On this day in 1979(36 years ago) – an Air New Zealand DC-10 airliner departed from Auckland on a sightseeing flight over Antarctica, having received erroneous flight programming information the night before. The airplane veered from its usual course, was caught in a whiteout, and crashed into Mount Erebus, the southernmost active volcano on earth. All 257 passengers on board the plane were killed instantly, along with the ten-member crew. Crash investigators later determined that the crew had been unaware of danger until six seconds before their impact with the mountain. It was Air... read more

Posted by Alexander Jerri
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Listen live from 9AM - 1PM Central on WNUR 89.3FM or stream at www.thisishell.com

 

9:10 - Anthropologist Scott Atran warns that the West is giving ISIS exactly what it wants.

Scott is co-author of the New York Review of Books essay Paris: The War ISIS Wants.

 

10:05 - Lawpagandist Brian Foley presents a guide to making lots of money for your lawyer.

Brian just started his own law practice in Philadelphia.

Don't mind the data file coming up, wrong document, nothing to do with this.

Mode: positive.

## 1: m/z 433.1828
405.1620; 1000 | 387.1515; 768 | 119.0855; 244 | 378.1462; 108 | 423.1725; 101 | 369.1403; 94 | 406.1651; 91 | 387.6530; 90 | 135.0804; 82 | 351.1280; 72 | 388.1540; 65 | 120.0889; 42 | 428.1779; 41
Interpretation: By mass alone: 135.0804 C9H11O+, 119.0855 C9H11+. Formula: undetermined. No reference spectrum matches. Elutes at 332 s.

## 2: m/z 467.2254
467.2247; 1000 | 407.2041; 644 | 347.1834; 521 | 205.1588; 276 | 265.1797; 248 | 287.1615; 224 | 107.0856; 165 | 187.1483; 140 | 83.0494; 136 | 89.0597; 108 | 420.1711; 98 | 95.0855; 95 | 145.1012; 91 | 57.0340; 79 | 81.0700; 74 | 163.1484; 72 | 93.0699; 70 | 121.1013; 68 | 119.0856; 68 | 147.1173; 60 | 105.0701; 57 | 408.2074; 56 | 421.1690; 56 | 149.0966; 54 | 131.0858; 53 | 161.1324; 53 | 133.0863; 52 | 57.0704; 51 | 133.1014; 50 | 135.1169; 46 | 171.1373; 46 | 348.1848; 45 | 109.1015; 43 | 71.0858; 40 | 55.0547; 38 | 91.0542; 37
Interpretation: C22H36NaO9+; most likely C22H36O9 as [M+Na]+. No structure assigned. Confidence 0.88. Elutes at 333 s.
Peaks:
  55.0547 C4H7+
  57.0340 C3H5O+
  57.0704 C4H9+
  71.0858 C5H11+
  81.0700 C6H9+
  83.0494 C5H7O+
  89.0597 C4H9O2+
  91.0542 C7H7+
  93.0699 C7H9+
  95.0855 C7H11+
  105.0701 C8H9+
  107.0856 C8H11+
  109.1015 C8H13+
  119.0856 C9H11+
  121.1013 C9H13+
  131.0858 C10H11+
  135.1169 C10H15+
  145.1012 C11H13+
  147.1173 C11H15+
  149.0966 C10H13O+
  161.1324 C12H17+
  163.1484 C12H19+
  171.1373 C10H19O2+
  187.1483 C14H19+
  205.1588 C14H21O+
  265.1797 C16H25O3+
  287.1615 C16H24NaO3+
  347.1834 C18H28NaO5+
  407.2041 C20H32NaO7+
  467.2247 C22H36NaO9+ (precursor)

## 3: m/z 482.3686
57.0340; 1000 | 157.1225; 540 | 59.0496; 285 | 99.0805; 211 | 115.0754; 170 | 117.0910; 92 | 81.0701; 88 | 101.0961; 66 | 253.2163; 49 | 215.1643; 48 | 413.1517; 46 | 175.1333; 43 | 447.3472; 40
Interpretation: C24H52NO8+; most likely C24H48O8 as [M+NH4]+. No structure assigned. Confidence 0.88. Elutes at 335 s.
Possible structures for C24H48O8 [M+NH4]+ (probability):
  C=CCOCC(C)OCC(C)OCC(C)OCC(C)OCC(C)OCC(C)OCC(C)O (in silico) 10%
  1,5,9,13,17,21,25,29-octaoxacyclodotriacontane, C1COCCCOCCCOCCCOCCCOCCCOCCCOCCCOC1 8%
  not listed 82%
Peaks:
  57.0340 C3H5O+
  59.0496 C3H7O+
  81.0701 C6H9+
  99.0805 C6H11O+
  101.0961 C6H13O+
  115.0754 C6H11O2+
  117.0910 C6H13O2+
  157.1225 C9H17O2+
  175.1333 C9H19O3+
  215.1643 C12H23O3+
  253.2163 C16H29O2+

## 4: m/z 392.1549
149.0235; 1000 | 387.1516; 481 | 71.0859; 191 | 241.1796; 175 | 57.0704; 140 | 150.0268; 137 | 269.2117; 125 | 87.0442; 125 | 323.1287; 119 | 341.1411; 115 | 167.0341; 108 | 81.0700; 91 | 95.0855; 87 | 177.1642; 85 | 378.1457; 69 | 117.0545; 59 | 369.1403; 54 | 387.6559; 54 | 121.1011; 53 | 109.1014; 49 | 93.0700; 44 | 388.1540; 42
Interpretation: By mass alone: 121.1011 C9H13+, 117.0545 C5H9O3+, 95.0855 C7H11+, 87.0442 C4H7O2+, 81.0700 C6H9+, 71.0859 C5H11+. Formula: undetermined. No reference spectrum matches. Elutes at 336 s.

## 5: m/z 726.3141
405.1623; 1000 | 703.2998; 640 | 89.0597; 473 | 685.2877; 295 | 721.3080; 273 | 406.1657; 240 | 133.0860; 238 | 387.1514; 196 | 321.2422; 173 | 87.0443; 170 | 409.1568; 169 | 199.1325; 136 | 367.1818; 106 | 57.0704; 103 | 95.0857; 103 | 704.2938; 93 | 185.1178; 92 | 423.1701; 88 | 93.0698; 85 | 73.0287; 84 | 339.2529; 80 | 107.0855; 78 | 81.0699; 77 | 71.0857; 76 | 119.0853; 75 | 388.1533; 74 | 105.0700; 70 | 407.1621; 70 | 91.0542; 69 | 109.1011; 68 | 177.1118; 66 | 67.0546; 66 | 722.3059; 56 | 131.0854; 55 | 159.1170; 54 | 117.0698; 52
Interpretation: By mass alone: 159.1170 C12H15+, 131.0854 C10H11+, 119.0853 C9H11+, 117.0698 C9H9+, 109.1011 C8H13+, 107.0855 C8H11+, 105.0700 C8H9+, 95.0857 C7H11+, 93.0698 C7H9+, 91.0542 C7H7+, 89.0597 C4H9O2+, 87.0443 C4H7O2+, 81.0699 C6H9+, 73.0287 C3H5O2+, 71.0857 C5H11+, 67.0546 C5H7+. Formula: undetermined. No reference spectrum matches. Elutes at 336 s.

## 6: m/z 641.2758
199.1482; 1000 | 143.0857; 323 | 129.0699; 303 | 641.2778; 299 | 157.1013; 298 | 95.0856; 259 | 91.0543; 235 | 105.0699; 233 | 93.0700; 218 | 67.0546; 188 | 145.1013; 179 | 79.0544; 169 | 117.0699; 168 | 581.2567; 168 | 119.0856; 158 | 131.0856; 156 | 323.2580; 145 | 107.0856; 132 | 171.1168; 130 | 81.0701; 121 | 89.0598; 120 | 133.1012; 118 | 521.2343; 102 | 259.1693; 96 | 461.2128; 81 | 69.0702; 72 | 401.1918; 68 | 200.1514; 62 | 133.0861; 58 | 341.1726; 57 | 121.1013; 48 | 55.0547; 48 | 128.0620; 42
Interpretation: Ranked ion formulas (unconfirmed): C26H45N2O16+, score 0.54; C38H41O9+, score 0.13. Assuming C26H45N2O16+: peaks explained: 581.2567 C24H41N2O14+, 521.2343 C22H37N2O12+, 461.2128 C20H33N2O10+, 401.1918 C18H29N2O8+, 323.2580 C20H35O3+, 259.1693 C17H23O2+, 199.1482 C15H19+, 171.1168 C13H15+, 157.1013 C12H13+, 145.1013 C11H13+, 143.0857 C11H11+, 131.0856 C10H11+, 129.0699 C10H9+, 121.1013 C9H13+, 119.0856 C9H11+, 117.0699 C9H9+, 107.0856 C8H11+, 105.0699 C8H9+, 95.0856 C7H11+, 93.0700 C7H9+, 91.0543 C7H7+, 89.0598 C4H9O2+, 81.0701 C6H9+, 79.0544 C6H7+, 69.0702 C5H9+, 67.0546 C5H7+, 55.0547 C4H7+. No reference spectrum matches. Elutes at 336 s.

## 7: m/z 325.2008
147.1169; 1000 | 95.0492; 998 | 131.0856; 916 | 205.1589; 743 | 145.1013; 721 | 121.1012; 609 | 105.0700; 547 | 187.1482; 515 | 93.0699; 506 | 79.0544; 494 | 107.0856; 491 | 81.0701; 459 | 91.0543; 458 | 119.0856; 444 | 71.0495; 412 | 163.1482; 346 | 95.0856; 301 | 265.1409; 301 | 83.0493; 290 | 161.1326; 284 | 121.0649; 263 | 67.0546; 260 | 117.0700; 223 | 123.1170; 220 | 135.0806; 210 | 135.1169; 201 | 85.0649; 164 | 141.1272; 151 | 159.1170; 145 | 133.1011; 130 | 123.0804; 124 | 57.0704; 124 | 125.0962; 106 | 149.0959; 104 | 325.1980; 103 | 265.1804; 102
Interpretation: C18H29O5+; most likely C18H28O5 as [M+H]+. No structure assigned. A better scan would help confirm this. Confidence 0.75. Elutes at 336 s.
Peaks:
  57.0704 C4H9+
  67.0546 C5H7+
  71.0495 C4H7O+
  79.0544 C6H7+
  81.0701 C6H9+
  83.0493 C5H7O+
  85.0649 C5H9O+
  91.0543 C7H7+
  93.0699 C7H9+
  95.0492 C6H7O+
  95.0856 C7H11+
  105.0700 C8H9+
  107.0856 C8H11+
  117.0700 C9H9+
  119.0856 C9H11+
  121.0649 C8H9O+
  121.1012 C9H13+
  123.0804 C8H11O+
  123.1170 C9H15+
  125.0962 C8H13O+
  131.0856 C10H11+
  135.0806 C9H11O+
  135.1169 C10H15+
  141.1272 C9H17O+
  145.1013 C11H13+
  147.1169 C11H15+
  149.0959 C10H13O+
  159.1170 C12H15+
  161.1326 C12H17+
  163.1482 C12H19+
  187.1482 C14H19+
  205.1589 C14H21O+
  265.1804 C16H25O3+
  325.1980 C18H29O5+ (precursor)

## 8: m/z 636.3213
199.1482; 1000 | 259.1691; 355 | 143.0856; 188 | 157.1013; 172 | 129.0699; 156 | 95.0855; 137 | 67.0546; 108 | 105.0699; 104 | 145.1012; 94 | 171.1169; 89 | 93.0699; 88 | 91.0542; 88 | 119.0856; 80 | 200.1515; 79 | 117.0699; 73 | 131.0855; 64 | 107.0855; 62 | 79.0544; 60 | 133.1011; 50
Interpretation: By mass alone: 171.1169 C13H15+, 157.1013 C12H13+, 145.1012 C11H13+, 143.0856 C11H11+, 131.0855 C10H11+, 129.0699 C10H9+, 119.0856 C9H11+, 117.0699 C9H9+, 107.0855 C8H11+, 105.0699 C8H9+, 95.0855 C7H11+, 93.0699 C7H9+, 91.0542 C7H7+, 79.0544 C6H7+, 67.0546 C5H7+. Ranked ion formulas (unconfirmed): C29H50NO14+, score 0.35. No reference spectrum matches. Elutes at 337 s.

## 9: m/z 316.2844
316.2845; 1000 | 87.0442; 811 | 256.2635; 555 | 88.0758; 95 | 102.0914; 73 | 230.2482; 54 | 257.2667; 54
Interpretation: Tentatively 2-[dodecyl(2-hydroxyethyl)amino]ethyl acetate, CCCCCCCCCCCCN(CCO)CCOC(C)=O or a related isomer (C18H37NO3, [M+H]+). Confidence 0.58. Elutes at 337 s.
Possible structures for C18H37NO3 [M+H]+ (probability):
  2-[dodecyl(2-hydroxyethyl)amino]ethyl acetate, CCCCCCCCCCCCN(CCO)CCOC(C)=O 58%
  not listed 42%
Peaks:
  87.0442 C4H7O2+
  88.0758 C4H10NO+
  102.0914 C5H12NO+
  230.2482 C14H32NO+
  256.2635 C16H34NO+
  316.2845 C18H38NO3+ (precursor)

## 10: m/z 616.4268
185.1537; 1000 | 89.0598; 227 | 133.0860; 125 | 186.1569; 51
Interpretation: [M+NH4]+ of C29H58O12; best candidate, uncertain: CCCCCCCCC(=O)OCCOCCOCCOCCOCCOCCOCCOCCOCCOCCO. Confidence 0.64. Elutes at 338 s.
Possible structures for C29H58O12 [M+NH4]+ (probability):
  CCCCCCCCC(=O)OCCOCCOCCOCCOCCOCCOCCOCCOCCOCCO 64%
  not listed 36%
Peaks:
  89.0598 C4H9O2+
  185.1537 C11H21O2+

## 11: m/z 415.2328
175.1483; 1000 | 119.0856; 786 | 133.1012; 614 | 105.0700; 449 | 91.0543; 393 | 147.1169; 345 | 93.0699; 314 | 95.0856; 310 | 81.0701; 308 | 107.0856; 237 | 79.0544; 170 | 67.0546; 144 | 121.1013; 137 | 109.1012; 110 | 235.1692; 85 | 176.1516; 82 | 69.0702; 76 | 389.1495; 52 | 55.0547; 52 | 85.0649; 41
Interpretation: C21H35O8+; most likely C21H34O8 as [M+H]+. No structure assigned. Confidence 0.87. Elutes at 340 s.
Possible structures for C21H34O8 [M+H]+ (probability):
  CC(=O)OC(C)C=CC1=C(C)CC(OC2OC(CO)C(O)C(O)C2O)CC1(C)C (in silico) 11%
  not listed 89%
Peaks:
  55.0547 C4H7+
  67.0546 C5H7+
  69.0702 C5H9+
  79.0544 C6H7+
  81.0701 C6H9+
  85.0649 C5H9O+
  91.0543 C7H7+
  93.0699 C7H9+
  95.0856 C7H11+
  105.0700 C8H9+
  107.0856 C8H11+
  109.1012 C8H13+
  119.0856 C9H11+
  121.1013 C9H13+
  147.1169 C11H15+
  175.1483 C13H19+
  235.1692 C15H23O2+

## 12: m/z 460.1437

10:35 - Black Agenda Report's Glen Ford explains how Democratic money is cashing out #BlackLivesMatter.

Glen has been writing about #BlackLivesMatter for Black Agenda Report, including the recent pieces “Black Lives Matter” Groups Hoping for a Big Payday

and This Ain’t Your Grandfather’s Civil Rights Movement.

 

11:05 - Journalists Valerie Brown and Elizabeth Grossman examine bad science and worse politics at the EPA.

Valerie and Elizabeth are authors of the In These Times investigation Why the US Leaves Deadly Chemicals on the Market.

 

12:05 - Historian Suzanna Reiss traces the history of American empire though the travels of its drugs.

Suzanna is author of We Sell Drugs: The Alchemy of US Empire from University of California Press.

 

12:45 - Jeff Dorchen reports live from South Carolina on the surreal self-image of the USA.

 

Episode 875

Technobabel

Nov 21 2015
Posted by Alexander Jerri

This day in rancid, ugly, horrible, putrid, rotten history . . .

 

On this day in 1386 – (629 years ago) – the Turco-Mongol conqueror Timur of Samarkand, known to Europeans as Tamerlane, captured and sacked the Georgian capital of Tbilisi, took King Bagrat V of Georgia captive, and—according to the ancient chronicles—forced the Christian monarch to convert to Islam. Tbilisi was just one of Timur’s many conquests. His domain stretched from the western edge of China into what is now Turkey, but it was short-lived. On his deathbed, Timur designated a favorite grandson as his successor—but his other descendants ignored his wishes and went to war with each other, and the empire disintegrated in a few years.